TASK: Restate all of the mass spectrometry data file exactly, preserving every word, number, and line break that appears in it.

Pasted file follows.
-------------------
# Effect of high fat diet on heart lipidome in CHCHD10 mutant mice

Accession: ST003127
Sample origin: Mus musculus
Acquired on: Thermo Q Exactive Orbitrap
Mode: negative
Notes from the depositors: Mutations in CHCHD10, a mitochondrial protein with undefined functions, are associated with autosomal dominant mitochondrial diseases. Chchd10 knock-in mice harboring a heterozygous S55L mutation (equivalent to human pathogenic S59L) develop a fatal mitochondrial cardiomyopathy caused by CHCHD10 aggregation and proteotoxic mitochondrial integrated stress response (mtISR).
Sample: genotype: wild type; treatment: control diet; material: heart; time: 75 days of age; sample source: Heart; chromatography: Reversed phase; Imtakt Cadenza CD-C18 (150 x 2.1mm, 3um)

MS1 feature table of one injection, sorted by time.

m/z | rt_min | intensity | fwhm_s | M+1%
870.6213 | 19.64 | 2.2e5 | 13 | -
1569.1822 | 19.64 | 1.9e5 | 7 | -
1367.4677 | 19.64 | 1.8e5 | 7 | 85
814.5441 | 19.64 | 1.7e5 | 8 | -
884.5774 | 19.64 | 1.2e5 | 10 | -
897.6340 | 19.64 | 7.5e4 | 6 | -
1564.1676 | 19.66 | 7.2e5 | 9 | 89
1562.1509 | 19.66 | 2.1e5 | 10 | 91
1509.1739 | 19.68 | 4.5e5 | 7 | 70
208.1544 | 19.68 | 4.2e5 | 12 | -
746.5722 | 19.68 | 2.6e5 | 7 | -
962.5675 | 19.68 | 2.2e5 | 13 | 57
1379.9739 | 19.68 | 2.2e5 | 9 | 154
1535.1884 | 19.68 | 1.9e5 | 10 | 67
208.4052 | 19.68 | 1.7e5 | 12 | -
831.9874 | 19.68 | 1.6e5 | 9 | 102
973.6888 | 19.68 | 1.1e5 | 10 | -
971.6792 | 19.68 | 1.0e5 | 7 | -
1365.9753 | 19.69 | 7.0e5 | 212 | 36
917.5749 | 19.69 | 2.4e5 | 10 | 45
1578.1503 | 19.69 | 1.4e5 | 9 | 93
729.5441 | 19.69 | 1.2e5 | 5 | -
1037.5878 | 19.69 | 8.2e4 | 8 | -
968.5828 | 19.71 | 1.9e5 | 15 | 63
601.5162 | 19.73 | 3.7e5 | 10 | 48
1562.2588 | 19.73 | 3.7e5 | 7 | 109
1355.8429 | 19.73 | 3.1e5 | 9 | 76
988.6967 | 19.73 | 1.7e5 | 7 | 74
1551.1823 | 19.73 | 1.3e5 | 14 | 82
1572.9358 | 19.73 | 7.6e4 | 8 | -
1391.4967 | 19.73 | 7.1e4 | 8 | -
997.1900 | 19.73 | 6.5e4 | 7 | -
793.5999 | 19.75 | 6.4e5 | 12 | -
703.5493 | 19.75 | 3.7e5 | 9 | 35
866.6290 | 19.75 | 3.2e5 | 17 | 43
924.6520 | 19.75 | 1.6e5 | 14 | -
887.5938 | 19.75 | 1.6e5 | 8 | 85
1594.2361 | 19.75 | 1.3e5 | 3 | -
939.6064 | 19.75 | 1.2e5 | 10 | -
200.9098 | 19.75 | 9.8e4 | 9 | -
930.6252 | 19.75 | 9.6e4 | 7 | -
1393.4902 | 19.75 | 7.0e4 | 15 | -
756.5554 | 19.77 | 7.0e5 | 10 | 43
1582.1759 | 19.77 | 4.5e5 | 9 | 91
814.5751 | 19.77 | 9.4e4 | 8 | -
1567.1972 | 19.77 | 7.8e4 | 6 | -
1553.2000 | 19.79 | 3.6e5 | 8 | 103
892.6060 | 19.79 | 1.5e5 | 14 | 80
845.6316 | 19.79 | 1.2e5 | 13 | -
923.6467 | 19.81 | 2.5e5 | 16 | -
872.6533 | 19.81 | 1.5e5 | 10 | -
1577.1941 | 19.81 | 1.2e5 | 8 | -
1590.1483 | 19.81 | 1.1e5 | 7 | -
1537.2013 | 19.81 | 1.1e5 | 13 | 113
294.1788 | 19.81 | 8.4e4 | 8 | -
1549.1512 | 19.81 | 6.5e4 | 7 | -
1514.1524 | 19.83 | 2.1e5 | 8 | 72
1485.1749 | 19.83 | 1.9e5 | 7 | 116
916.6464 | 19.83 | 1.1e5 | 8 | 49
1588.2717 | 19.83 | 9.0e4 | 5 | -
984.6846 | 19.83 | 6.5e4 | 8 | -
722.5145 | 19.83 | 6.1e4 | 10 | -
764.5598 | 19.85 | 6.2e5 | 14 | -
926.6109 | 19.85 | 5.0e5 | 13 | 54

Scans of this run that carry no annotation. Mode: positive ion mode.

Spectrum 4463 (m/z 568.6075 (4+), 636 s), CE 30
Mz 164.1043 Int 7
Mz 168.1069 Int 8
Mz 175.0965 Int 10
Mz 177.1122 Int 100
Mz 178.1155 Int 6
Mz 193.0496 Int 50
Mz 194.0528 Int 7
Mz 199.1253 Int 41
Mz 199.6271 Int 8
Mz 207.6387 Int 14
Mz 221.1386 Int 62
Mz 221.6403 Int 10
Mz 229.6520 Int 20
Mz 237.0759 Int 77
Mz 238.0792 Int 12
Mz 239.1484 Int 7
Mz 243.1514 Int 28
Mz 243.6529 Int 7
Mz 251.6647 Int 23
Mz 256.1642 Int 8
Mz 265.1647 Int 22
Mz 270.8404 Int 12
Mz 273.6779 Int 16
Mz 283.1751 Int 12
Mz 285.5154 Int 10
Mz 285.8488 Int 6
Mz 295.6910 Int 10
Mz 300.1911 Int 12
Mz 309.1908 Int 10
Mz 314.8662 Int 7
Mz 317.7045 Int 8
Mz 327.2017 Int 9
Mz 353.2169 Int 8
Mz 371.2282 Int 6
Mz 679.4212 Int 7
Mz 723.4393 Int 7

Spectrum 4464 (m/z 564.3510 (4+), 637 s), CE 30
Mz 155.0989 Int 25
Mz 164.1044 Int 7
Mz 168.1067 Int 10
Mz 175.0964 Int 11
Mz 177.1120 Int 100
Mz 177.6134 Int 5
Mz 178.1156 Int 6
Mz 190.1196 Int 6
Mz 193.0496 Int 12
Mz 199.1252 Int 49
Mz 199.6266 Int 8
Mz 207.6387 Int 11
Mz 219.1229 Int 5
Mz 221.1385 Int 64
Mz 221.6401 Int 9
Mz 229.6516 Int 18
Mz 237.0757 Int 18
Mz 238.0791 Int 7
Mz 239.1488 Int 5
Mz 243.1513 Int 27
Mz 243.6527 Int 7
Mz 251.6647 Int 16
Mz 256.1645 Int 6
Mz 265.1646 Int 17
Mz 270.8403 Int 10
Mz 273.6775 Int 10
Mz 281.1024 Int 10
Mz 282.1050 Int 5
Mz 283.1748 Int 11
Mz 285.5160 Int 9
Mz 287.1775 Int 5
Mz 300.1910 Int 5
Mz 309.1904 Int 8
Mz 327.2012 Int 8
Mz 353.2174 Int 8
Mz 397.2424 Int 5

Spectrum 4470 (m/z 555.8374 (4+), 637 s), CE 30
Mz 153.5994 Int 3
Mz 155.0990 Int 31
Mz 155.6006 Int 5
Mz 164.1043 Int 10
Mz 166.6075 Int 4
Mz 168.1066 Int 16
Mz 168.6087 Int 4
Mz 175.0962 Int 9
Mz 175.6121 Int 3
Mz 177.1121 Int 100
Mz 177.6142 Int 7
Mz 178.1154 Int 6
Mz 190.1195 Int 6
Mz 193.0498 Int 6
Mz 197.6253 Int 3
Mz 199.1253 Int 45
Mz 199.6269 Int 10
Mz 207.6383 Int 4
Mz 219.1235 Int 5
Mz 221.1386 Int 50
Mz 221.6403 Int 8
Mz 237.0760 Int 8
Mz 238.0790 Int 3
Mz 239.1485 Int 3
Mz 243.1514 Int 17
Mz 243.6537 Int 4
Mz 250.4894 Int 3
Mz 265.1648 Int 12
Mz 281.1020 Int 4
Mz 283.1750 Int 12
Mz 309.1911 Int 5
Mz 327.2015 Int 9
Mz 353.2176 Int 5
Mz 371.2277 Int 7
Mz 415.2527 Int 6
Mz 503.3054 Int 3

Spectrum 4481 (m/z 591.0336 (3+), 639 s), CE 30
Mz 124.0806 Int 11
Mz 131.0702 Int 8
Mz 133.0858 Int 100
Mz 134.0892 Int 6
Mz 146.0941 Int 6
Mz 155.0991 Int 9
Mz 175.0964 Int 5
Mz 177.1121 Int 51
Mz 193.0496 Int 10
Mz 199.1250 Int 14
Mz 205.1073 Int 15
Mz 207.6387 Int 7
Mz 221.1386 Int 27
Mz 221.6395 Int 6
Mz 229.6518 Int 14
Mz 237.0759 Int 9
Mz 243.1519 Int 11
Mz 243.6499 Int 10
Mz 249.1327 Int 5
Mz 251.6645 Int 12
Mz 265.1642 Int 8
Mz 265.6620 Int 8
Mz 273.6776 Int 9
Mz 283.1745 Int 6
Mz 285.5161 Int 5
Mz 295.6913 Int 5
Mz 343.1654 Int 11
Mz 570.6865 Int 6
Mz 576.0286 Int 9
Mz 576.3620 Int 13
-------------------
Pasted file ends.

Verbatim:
# Effect of high fat diet on heart lipidome in CHCHD10 mutant mice

Accession: ST003127
Sample origin: Mus musculus
Acquired on: Thermo Q Exactive Orbitrap
Mode: negative
Notes from the depositors: Mutations in CHCHD10, a mitochondrial protein with undefined functions, are associated with autosomal dominant mitochondrial diseases. Chchd10 knock-in mice harboring a heterozygous S55L mutation (equivalent to human pathogenic S59L) develop a fatal mitochondrial cardiomyopathy caused by CHCHD10 aggregation and proteotoxic mitochondrial integrated stress response (mtISR).
Sample: genotype: wild type; treatment: control diet; material: heart; time: 75 days of age; sample source: Heart; chromatography: Reversed phase; Imtakt Cadenza CD-C18 (150 x 2.1mm, 3um)

MS1 feature table of one injection, sorted by time.

m/z | rt_min | intensity | fwhm_s | M+1%
870.6213 | 19.64 | 2.2e5 | 13 | -
1569.1822 | 19.64 | 1.9e5 | 7 | -
1367.4677 | 19.64 | 1.8e5 | 7 | 85
814.5441 | 19.64 | 1.7e5 | 8 | -
884.5774 | 19.64 | 1.2e5 | 10 | -
897.6340 | 19.64 | 7.5e4 | 6 | -
1564.1676 | 19.66 | 7.2e5 | 9 | 89
1562.1509 | 19.66 | 2.1e5 | 10 | 91
1509.1739 | 19.68 | 4.5e5 | 7 | 70
208.1544 | 19.68 | 4.2e5 | 12 | -
746.5722 | 19.68 | 2.6e5 | 7 | -
962.5675 | 19.68 | 2.2e5 | 13 | 57
1379.9739 | 19.68 | 2.2e5 | 9 | 154
1535.1884 | 19.68 | 1.9e5 | 10 | 67
208.4052 | 19.68 | 1.7e5 | 12 | -
831.9874 | 19.68 | 1.6e5 | 9 | 102
973.6888 | 19.68 | 1.1e5 | 10 | -
971.6792 | 19.68 | 1.0e5 | 7 | -
1365.9753 | 19.69 | 7.0e5 | 212 | 36
917.5749 | 19.69 | 2.4e5 | 10 | 45
1578.1503 | 19.69 | 1.4e5 | 9 | 93
729.5441 | 19.69 | 1.2e5 | 5 | -
1037.5878 | 19.69 | 8.2e4 | 8 | -
968.5828 | 19.71 | 1.9e5 | 15 | 63
601.5162 | 19.73 | 3.7e5 | 10 | 48
1562.2588 | 19.73 | 3.7e5 | 7 | 109
1355.8429 | 19.73 | 3.1e5 | 9 | 76
988.6967 | 19.73 | 1.7e5 | 7 | 74
1551.1823 | 19.73 | 1.3e5 | 14 | 82
1572.9358 | 19.73 | 7.6e4 | 8 | -
1391.4967 | 19.73 | 7.1e4 | 8 | -
997.1900 | 19.73 | 6.5e4 | 7 | -
793.5999 | 19.75 | 6.4e5 | 12 | -
703.5493 | 19.75 | 3.7e5 | 9 | 35
866.6290 | 19.75 | 3.2e5 | 17 | 43
924.6520 | 19.75 | 1.6e5 | 14 | -
887.5938 | 19.75 | 1.6e5 | 8 | 85
1594.2361 | 19.75 | 1.3e5 | 3 | -
939.6064 | 19.75 | 1.2e5 | 10 | -
200.9098 | 19.75 | 9.8e4 | 9 | -
930.6252 | 19.75 | 9.6e4 | 7 | -
1393.4902 | 19.75 | 7.0e4 | 15 | -
756.5554 | 19.77 | 7.0e5 | 10 | 43
1582.1759 | 19.77 | 4.5e5 | 9 | 91
814.5751 | 19.77 | 9.4e4 | 8 | -
1567.1972 | 19.77 | 7.8e4 | 6 | -
1553.2000 | 19.79 | 3.6e5 | 8 | 103
892.6060 | 19.79 | 1.5e5 | 14 | 80
845.6316 | 19.79 | 1.2e5 | 13 | -
923.6467 | 19.81 | 2.5e5 | 16 | -
872.6533 | 19.81 | 1.5e5 | 10 | -
1577.1941 | 19.81 | 1.2e5 | 8 | -
1590.1483 | 19.81 | 1.1e5 | 7 | -
1537.2013 | 19.81 | 1.1e5 | 13 | 113
294.1788 | 19.81 | 8.4e4 | 8 | -
1549.1512 | 19.81 | 6.5e4 | 7 | -
1514.1524 | 19.83 | 2.1e5 | 8 | 72
1485.1749 | 19.83 | 1.9e5 | 7 | 116
916.6464 | 19.83 | 1.1e5 | 8 | 49
1588.2717 | 19.83 | 9.0e4 | 5 | -
984.6846 | 19.83 | 6.5e4 | 8 | -
722.5145 | 19.83 | 6.1e4 | 10 | -
764.5598 | 19.85 | 6.2e5 | 14 | -
926.6109 | 19.85 | 5.0e5 | 13 | 54

Scans of this run that carry no annotation. Mode: positive ion mode.

Spectrum 4463 (m/z 568.6075 (4+), 636 s), CE 30
Mz 164.1043 Int 7
Mz 168.1069 Int 8
Mz 175.0965 Int 10
Mz 177.1122 Int 100
Mz 178.1155 Int 6
Mz 193.0496 Int 50
Mz 194.0528 Int 7
Mz 199.1253 Int 41
Mz 199.6271 Int 8
Mz 207.6387 Int 14
Mz 221.1386 Int 62
Mz 221.6403 Int 10
Mz 229.6520 Int 20
Mz 237.0759 Int 77
Mz 238.0792 Int 12
Mz 239.1484 Int 7
Mz 243.1514 Int 28
Mz 243.6529 Int 7
Mz 251.6647 Int 23
Mz 256.1642 Int 8
Mz 265.1647 Int 22
Mz 270.8404 Int 12
Mz 273.6779 Int 16
Mz 283.1751 Int 12
Mz 285.5154 Int 10
Mz 285.8488 Int 6
Mz 295.6910 Int 10
Mz 300.1911 Int 12
Mz 309.1908 Int 10
Mz 314.8662 Int 7
Mz 317.7045 Int 8
Mz 327.2017 Int 9
Mz 353.2169 Int 8
Mz 371.2282 Int 6
Mz 679.4212 Int 7
Mz 723.4393 Int 7

Spectrum 4464 (m/z 564.3510 (4+), 637 s), CE 30
Mz 155.0989 Int 25
Mz 164.1044 Int 7
Mz 168.1067 Int 10
Mz 175.0964 Int 11
Mz 177.1120 Int 100
Mz 177.6134 Int 5
Mz 178.1156 Int 6
Mz 190.1196 Int 6
Mz 193.0496 Int 12
Mz 199.1252 Int 49
Mz 199.6266 Int 8
Mz 207.6387 Int 11
Mz 219.1229 Int 5
Mz 221.1385 Int 64
Mz 221.6401 Int 9
Mz 229.6516 Int 18
Mz 237.0757 Int 18
Mz 238.0791 Int 7
Mz 239.1488 Int 5
Mz 243.1513 Int 27
Mz 243.6527 Int 7
Mz 251.6647 Int 16
Mz 256.1645 Int 6
Mz 265.1646 Int 17
Mz 270.8403 Int 10
Mz 273.6775 Int 10
Mz 281.1024 Int 10
Mz 282.1050 Int 5
Mz 283.1748 Int 11
Mz 285.5160 Int 9
Mz 287.1775 Int 5
Mz 300.1910 Int 5
Mz 309.1904 Int 8
Mz 327.2012 Int 8
Mz 353.2174 Int 8
Mz 397.2424 Int 5

Spectrum 4470 (m/z 555.8374 (4+), 637 s), CE 30
Mz 153.5994 Int 3
Mz 155.0990 Int 31
Mz 155.6006 Int 5
Mz 164.1043 Int 10
Mz 166.6075 Int 4
Mz 168.1066 Int 16
Mz 168.6087 Int 4
Mz 175.0962 Int 9
Mz 175.6121 Int 3
Mz 177.1121 Int 100
Mz 177.6142 Int 7
Mz 178.1154 Int 6
Mz 190.1195 Int 6
Mz 193.0498 Int 6
Mz 197.6253 Int 3
Mz 199.1253 Int 45
Mz 199.6269 Int 10
Mz 207.6383 Int 4
Mz 219.1235 Int 5
Mz 221.1386 Int 50
Mz 221.6403 Int 8
Mz 237.0760 Int 8
Mz 238.0790 Int 3
Mz 239.1485 Int 3
Mz 243.1514 Int 17
Mz 243.6537 Int 4
Mz 250.4894 Int 3
Mz 265.1648 Int 12
Mz 281.1020 Int 4
Mz 283.1750 Int 12
Mz 309.1911 Int 5
Mz 327.2015 Int 9
Mz 353.2176 Int 5
Mz 371.2277 Int 7
Mz 415.2527 Int 6
Mz 503.3054 Int 3

Spectrum 4481 (m/z 591.0336 (3+), 639 s), CE 30
Mz 124.0806 Int 11
Mz 131.0702 Int 8
Mz 133.0858 Int 100
Mz 134.0892 Int 6
Mz 146.0941 Int 6
Mz 155.0991 Int 9
Mz 175.0964 Int 5
Mz 177.1121 Int 51
Mz 193.0496 Int 10
Mz 199.1250 Int 14
Mz 205.1073 Int 15
Mz 207.6387 Int 7
Mz 221.1386 Int 27
Mz 221.6395 Int 6
Mz 229.6518 Int 14
Mz 237.0759 Int 9
Mz 243.1519 Int 11
Mz 243.6499 Int 10
Mz 249.1327 Int 5
Mz 251.6645 Int 12
Mz 265.1642 Int 8
Mz 265.6620 Int 8
Mz 273.6776 Int 9
Mz 283.1745 Int 6
Mz 285.5161 Int 5
Mz 295.6913 Int 5
Mz 343.1654 Int 11
Mz 570.6865 Int 6
Mz 576.0286 Int 9
Mz 576.3620 Int 13